• public final native Class<?> getClass();
  • public native int hashCode();
  • public boolean equals(Object obj)
  • public String toString()
  • protected native Object clone() throws CloneNotSupportedException;
  • protected void finalize() throws Throwable { }
  • public final native void notify();
  • public final native void notifyAll();
  • public final void wait() throws InterruptedException
  • public final native void wait(long timeoutMillis) throws InterruptedException;
  • public final void wait(long timeoutMillis, int nanos) throws InterruptedException

Java Object Class Methods Demonstration

  • The getClasss() method is used to get class information.
  • In the Object class hashCode() method is implemented to return the reference of the object as an integer number format.
  • The equals() method is implemented to compare two objects based on their reference. If two objects are having the same reference then the equals() method returns true else it returns false.
  • The toString() method of java.lang.Object class internally calling getClass() and hashCode() method of Object class to return getClass().getName() + "@" + Integer.toHexString(hashCode()) value.
  • The clone() method is used to create duplicate objects.

Demonstrating methods of java.lang.Object class.

class Student {
   int id;
   Student(int id) {
      this.id = id;

public class Test {
  public static void main(String[] args) {

     Student s1 = new Student(1001);
     Student s2 = new Student(1002);
     Student s3 = new Student(1001);
     Student s4 = s1;

     // getClass() method
     Class cls = s1.getClass();
     String name = cls.getName();
     System.out.println("Class name of s1:: " 
                       + name );

     // invoke hashCode() method
     System.out.println("hashCode():: " + 
                    s1.hashCode() + " " +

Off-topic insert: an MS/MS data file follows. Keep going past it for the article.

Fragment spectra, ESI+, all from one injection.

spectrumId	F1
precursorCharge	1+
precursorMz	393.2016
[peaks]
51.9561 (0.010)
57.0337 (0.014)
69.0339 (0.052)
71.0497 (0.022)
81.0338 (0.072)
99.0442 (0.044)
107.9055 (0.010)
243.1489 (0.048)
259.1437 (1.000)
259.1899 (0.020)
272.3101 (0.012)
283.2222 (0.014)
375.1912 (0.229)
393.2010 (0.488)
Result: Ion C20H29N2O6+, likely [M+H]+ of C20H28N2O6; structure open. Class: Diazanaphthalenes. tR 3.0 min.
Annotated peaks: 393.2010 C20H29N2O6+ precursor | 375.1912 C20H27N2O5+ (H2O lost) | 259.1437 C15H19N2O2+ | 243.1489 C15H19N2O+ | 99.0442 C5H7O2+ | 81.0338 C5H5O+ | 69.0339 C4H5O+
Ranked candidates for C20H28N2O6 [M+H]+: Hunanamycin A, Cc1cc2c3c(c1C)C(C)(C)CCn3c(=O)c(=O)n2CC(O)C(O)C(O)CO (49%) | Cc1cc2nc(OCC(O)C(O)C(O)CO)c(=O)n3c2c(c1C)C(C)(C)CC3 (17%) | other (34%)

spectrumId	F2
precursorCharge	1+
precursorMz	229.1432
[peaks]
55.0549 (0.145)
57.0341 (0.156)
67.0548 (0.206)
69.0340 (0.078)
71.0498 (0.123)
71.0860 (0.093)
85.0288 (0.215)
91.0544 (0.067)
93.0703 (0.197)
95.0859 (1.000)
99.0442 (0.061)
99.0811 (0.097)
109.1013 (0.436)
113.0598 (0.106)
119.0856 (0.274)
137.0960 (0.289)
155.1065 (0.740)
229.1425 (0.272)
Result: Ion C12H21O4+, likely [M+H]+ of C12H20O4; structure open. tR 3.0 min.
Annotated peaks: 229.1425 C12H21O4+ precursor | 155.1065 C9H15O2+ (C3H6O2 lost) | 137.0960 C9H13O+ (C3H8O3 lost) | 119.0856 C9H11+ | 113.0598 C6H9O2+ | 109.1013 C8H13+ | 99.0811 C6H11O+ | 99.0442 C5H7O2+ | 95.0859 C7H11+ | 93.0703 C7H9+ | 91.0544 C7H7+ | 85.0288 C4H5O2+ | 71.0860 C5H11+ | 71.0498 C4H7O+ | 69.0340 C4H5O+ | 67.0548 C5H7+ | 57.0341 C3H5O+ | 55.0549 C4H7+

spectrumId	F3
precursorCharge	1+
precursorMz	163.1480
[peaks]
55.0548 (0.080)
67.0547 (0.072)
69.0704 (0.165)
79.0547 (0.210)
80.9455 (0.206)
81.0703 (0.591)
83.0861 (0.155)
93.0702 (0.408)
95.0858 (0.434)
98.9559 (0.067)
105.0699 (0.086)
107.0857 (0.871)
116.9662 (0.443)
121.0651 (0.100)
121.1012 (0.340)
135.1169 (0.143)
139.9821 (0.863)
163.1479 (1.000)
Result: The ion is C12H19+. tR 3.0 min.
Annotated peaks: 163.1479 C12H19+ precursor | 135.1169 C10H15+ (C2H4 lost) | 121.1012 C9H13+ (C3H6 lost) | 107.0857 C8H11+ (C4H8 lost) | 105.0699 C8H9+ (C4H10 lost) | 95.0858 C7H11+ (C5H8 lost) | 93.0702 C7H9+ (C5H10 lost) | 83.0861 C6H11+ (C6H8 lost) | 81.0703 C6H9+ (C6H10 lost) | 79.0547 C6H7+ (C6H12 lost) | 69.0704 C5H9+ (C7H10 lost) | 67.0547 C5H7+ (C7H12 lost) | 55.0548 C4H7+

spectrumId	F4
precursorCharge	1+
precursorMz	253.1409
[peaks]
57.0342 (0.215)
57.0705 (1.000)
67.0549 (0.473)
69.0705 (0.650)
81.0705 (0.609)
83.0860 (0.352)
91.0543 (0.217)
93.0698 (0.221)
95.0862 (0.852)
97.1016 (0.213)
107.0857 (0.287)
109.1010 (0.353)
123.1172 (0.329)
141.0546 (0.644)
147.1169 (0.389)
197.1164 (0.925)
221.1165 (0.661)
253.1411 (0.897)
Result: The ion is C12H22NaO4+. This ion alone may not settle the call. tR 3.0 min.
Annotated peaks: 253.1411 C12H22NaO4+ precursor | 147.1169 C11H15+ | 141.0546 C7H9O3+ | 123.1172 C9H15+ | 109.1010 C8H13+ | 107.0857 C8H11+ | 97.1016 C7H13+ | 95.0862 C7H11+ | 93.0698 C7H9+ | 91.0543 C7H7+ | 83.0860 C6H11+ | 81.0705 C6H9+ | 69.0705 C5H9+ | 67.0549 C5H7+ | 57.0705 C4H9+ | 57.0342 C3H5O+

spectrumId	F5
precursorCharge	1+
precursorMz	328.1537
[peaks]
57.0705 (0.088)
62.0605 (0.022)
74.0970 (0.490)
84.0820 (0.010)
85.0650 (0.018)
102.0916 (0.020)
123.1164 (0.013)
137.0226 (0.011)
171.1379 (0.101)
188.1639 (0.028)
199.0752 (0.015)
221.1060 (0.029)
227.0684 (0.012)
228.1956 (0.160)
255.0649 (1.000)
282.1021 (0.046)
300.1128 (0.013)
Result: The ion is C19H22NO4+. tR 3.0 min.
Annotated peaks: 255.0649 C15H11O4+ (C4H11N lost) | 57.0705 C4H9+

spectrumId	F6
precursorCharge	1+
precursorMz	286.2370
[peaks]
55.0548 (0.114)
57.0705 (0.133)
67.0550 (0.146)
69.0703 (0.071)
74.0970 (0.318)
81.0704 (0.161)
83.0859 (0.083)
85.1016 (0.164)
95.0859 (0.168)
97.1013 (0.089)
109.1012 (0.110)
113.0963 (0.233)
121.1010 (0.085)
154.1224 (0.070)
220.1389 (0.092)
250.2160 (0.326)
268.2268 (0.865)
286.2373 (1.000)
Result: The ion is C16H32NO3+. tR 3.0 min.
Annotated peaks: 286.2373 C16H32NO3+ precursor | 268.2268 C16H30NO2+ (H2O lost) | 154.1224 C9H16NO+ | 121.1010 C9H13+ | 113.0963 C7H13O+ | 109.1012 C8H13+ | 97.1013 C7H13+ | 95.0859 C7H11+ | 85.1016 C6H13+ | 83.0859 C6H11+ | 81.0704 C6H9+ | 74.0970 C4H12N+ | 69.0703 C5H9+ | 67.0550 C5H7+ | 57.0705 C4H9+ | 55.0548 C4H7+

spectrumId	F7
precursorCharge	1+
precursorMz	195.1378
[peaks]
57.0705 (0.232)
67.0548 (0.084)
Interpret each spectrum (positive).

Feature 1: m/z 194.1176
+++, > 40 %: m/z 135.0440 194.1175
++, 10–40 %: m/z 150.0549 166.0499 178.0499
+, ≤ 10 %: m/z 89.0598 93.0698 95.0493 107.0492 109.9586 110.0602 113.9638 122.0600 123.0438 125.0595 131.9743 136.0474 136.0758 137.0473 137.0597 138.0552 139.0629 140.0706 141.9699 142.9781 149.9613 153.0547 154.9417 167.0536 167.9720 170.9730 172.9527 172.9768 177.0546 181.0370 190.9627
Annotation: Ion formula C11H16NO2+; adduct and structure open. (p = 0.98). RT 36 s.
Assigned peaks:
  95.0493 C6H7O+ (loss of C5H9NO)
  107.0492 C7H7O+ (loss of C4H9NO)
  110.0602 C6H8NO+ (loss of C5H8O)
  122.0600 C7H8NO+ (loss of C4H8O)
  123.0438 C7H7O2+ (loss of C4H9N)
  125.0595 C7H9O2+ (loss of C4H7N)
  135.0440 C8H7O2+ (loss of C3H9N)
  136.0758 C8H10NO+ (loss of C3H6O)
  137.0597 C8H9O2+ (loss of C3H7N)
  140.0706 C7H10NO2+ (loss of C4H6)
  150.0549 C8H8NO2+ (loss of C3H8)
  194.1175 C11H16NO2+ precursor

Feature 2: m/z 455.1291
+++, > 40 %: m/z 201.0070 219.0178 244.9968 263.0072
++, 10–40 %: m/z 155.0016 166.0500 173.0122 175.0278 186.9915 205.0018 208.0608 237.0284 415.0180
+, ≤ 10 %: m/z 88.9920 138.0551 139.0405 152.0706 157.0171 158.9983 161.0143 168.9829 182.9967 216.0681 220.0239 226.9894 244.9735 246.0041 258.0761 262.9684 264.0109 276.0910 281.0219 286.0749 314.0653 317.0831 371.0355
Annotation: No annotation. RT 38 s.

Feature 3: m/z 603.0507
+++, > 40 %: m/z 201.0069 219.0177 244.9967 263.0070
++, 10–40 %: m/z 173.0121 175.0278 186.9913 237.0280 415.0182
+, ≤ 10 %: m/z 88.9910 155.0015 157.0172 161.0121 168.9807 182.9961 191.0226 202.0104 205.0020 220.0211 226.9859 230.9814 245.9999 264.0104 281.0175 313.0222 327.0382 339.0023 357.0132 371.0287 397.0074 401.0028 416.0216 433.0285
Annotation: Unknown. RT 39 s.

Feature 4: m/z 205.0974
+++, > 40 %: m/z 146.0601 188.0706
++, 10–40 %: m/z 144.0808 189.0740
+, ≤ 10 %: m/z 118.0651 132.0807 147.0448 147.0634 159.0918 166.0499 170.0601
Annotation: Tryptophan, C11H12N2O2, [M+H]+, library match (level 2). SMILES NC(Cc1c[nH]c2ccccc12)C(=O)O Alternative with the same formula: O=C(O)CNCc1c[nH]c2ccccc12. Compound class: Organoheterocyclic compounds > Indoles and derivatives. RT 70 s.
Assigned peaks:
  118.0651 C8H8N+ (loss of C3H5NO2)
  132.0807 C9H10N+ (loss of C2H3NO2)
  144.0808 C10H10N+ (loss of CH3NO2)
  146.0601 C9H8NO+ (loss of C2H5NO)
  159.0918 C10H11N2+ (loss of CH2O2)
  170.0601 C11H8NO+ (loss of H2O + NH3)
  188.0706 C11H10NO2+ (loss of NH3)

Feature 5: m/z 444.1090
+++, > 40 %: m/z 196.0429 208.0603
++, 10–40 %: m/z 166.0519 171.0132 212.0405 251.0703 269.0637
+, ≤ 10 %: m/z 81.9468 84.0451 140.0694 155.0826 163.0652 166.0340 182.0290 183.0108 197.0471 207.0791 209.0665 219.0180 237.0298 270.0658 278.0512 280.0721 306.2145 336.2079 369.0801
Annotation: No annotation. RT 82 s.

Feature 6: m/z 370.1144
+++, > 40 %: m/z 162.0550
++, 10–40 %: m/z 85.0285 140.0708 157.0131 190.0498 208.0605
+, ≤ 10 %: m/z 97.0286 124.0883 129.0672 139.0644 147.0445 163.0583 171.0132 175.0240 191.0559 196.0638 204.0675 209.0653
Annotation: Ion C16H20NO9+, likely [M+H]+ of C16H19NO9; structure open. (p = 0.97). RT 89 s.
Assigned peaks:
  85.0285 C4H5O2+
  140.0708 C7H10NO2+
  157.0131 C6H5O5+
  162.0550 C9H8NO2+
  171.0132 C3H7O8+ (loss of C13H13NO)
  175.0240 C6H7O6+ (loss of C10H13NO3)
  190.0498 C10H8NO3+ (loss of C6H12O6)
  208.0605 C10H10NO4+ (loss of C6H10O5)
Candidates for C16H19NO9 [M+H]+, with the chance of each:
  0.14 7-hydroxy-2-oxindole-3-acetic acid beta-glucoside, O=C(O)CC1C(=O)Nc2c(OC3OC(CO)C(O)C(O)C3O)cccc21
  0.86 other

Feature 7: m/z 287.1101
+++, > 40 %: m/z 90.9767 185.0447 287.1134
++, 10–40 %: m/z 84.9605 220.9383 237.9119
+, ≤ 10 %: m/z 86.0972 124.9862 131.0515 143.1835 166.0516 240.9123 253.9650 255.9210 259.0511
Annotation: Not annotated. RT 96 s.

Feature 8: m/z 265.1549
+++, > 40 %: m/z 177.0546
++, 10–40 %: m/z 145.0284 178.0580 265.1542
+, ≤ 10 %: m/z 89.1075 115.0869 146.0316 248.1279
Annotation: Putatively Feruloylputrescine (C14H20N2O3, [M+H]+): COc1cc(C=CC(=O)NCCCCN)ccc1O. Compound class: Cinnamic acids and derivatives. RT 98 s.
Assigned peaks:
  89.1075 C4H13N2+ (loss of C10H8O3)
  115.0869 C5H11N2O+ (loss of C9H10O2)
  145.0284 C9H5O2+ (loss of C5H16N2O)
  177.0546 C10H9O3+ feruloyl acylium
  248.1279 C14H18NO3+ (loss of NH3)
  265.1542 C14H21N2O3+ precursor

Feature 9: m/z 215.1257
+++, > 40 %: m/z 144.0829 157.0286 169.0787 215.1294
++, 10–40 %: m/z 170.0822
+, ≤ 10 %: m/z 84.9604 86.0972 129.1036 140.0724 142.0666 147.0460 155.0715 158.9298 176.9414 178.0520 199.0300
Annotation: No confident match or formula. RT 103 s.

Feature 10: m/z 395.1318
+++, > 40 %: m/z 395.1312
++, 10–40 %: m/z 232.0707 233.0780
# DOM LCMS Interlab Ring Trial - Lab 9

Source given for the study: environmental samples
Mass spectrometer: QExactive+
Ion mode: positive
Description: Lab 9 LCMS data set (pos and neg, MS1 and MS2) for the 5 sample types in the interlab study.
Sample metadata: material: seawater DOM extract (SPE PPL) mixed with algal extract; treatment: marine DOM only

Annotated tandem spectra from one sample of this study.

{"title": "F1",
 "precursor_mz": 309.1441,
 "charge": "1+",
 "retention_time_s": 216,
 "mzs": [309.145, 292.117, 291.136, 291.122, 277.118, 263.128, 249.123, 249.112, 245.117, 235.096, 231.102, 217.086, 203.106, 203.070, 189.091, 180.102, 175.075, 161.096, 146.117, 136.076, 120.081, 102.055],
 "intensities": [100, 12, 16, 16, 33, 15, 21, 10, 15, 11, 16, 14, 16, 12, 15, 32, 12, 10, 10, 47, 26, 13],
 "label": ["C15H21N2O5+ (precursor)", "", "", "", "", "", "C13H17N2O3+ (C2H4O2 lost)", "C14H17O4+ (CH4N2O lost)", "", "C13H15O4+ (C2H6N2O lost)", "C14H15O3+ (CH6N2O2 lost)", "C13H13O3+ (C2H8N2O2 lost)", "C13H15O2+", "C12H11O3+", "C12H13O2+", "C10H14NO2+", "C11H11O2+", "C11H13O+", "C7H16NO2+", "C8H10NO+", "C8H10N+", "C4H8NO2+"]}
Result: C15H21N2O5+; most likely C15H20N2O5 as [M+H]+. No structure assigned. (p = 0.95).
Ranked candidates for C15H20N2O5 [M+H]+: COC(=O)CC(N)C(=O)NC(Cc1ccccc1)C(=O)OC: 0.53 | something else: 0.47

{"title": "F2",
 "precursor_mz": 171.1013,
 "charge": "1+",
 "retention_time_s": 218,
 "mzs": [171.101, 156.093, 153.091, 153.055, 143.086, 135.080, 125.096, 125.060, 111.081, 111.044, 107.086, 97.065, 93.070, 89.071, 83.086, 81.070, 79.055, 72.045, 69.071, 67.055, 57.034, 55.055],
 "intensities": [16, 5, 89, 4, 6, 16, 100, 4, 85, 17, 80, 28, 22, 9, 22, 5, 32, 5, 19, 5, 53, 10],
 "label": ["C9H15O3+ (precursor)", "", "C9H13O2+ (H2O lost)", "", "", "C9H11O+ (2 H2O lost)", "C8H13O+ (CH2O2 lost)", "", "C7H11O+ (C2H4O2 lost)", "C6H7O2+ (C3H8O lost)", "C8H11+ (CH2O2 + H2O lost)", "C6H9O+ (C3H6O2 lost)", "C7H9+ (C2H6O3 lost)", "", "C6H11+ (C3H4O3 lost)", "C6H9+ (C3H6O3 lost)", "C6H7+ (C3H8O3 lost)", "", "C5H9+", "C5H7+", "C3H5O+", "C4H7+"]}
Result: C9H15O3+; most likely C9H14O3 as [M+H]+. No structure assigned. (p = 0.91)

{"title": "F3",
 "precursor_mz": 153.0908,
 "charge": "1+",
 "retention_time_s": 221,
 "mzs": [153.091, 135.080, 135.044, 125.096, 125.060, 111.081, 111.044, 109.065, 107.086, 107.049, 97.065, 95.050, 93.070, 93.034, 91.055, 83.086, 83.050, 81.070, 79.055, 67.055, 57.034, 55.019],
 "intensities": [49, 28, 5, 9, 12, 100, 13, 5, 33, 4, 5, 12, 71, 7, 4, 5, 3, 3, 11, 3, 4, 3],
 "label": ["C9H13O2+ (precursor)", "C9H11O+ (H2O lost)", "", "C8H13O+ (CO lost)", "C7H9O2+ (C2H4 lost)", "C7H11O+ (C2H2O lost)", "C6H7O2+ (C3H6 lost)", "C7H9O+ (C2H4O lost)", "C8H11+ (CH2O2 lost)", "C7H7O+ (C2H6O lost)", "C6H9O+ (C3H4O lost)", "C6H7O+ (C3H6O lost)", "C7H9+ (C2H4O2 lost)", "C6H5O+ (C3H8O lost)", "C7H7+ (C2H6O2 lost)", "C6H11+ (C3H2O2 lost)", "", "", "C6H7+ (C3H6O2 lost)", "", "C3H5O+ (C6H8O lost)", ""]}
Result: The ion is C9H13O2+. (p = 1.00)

s2.hashCode() + " " + 
                    s3.hashCode() + " " +
                    s4.hashCode() );

     // invoke equals() method
     System.out.println("equals():: " +
                  s1.equals(s2) + " " + 
                  s1.equals(s3) + " " + 
                  s1.equals(s4) );

     // toString() method
     System.out.println("toString():: " +
                    s1.toString() + " " +
                    s2.toString() + " " +
                    s3.toString() );


Class name of s1:: Student
hashCode():: 1259475182 1300109446 1020371697 1259475182
equals():: false false true
toString():: Student@4b1210ee Student@4d7e1886 Student@3cd1a2f1

Demonstrating clone() method of java.lang.Object class. To invoke the clone() method on an object, the class must implement the Cloneable interface. Since it is a protected method so we can call it only with the subclass, not in the user class.

class Student implements Cloneable {

   int id;
   Student(int id) {
      this.id = id;

   public static void main(String[] args) 
          throws CloneNotSupportedException {

      Student s1 = new Student(1001);
      // clone() method
      Student s2 = (Student) s1.clone();
      System.out.println(s1 + " " + s2);
      System.out.println(s1.id + " " + s2.id);


Student@5acf9800 Student@4617c264
1001 1001

Overriding Object Class Methods

In the Object class, all the above methods logic is implemented based on the object’s reference common to all subclasses. If we want these methods to perform operations based on the object’s state, we must override these methods in subclasses. For example, consider the toString() method, this method has logic to display current objects classname@hascode and output will be displayed based on the object’s reference. Rather than displaying classname@hascode, if we want to display data of the object then we must override the toString() method in the subclass.

We can override only non-final methods. Among these 11 methods, 6 methods are the final methods. Therefore we can override only five methods, they are not given as the final methods. Those methods are,

1) equals() Method
2) hashcode() Method
3) toString() Method
4) clone() Method
5) finalize() Method

To learn more on these methods see:- getClass(), hashCode(), toString(), equals(), == vs equals(), Relation between hashCode() & equals(), Clone()